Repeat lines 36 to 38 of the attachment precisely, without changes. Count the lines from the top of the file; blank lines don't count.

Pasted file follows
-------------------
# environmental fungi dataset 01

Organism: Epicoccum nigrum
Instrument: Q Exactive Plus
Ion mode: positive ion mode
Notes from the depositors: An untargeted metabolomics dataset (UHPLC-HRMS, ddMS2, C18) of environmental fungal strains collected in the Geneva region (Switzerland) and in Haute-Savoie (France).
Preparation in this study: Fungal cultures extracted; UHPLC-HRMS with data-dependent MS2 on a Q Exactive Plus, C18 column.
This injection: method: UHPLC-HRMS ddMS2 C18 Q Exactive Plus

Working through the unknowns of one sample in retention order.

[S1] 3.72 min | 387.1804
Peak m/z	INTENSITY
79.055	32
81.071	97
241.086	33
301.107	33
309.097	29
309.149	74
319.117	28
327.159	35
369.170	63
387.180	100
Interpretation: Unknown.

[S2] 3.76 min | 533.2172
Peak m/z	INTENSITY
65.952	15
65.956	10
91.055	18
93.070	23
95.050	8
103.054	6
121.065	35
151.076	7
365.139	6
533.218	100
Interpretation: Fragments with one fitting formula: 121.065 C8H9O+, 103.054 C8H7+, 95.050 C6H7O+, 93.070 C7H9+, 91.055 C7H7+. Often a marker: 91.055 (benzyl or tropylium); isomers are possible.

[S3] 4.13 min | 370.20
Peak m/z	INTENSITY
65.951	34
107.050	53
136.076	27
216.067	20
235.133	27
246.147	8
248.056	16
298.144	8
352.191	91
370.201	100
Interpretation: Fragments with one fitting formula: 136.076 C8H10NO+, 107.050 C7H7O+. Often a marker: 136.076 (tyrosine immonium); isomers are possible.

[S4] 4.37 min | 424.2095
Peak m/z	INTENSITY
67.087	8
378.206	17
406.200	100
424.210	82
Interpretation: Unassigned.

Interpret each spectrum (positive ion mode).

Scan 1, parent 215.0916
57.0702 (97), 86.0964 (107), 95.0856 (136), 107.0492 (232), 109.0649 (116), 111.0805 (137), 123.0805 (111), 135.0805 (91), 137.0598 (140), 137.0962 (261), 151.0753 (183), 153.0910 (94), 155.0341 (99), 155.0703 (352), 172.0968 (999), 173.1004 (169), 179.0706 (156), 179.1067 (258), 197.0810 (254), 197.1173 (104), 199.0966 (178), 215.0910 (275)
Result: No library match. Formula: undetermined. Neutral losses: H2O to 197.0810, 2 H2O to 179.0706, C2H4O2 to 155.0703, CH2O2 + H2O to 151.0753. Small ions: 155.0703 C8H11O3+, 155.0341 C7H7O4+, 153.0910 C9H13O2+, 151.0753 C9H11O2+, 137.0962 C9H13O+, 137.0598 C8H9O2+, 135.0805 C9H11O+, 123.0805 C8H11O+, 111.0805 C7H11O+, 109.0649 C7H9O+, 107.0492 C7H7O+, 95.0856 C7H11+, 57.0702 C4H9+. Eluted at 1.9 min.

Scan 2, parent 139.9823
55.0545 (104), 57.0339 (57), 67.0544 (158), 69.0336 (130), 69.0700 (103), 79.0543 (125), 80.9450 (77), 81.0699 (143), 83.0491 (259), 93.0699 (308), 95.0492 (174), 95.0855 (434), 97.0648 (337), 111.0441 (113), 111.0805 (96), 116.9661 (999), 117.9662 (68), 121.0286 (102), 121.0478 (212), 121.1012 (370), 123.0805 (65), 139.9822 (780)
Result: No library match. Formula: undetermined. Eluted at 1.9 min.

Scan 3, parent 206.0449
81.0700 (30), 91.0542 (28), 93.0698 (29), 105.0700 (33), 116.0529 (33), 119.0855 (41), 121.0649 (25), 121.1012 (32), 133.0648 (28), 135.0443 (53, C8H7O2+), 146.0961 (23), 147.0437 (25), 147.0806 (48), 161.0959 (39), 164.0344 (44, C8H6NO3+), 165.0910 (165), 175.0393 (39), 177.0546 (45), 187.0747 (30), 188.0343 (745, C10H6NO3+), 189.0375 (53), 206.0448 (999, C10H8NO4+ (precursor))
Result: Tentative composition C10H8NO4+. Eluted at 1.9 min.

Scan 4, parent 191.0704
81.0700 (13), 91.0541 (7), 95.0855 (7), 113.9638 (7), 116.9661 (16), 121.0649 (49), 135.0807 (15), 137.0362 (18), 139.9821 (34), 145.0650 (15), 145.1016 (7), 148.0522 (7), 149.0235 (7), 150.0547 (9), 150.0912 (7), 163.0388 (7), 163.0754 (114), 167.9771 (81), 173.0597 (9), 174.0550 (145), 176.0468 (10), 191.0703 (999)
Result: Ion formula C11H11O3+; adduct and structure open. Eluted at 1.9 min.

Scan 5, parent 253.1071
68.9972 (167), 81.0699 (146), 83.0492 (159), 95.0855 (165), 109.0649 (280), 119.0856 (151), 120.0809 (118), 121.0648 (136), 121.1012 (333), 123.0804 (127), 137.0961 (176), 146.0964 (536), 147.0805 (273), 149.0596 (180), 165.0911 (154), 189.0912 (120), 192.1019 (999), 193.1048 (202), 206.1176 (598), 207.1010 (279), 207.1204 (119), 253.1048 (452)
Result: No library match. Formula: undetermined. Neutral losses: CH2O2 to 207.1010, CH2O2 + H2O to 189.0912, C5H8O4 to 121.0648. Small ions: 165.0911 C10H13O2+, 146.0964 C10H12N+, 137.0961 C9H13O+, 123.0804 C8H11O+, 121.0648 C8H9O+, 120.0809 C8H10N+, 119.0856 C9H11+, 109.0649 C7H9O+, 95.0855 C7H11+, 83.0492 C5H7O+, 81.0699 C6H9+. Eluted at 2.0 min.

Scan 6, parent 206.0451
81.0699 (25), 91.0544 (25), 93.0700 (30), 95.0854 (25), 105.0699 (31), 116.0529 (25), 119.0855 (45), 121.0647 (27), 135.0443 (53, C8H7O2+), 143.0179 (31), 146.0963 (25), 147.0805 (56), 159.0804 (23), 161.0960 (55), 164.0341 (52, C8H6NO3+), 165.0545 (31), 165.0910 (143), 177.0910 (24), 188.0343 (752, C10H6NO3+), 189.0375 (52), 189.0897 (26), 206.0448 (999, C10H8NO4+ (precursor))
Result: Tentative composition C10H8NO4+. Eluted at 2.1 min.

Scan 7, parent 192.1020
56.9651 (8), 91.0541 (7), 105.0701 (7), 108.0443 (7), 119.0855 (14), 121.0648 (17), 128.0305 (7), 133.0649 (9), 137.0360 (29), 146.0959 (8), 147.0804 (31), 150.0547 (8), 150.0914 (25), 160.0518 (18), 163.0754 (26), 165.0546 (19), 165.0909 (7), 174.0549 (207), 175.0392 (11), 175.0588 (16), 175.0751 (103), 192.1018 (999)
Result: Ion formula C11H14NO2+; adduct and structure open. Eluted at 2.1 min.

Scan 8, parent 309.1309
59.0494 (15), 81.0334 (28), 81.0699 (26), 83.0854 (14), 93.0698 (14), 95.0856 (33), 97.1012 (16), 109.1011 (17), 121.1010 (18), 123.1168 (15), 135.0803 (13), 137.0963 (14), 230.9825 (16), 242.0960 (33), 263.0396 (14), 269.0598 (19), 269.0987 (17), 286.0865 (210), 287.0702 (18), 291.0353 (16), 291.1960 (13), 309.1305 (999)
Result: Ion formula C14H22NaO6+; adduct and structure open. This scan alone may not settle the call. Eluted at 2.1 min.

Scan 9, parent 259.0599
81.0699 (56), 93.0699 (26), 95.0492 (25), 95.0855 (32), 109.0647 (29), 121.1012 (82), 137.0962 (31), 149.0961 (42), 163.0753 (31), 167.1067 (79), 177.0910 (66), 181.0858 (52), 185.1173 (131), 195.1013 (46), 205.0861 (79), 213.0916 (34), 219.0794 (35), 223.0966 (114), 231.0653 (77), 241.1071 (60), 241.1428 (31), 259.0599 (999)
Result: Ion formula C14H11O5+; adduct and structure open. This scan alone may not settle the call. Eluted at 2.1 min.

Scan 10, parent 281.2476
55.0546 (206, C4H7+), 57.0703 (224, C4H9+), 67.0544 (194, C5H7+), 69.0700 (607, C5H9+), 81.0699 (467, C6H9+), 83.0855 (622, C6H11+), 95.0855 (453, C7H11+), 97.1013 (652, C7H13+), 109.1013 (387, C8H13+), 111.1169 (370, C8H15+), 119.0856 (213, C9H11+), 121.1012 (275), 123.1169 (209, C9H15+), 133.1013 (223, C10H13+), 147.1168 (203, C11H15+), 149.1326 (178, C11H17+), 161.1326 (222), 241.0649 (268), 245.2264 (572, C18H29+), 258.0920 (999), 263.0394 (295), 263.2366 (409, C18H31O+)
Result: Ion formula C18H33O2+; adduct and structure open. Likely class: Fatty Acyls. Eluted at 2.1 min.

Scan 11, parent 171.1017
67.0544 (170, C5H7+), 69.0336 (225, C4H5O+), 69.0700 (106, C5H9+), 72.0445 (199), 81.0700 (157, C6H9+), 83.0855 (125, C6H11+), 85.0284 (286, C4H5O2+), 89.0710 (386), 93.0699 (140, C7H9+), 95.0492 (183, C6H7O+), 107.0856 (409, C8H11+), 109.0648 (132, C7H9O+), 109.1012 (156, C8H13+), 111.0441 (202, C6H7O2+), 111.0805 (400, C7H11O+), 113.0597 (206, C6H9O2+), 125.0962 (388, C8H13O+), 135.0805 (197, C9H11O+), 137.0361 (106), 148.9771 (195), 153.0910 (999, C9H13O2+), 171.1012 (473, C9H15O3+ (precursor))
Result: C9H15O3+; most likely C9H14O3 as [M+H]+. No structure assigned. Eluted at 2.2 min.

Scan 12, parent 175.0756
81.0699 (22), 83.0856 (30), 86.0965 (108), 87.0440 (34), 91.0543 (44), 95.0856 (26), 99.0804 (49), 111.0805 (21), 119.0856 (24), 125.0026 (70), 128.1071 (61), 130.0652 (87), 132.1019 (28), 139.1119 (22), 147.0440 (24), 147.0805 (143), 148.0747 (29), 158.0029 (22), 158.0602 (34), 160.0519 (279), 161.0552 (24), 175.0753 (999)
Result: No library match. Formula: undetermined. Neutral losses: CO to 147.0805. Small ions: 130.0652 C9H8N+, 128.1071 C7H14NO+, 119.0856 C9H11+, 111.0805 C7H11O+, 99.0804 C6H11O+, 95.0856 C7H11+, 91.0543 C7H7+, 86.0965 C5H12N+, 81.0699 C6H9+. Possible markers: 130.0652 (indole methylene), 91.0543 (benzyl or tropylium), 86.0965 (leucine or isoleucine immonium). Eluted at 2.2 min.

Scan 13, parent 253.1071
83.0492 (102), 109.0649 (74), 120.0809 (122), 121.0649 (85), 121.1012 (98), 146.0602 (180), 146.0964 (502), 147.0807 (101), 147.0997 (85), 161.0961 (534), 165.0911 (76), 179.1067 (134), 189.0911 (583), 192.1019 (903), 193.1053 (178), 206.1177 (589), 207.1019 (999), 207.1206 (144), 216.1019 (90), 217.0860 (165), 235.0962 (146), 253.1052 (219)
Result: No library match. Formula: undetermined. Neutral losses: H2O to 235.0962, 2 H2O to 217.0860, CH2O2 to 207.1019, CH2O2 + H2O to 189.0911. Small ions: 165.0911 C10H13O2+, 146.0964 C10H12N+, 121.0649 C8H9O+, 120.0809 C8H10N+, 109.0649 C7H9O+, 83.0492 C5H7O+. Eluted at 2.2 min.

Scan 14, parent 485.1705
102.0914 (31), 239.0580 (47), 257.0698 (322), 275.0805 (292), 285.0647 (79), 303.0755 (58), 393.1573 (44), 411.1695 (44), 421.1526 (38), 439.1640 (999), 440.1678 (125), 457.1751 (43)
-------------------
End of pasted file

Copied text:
Peak m/z	INTENSITY
65.951	34
107.050	53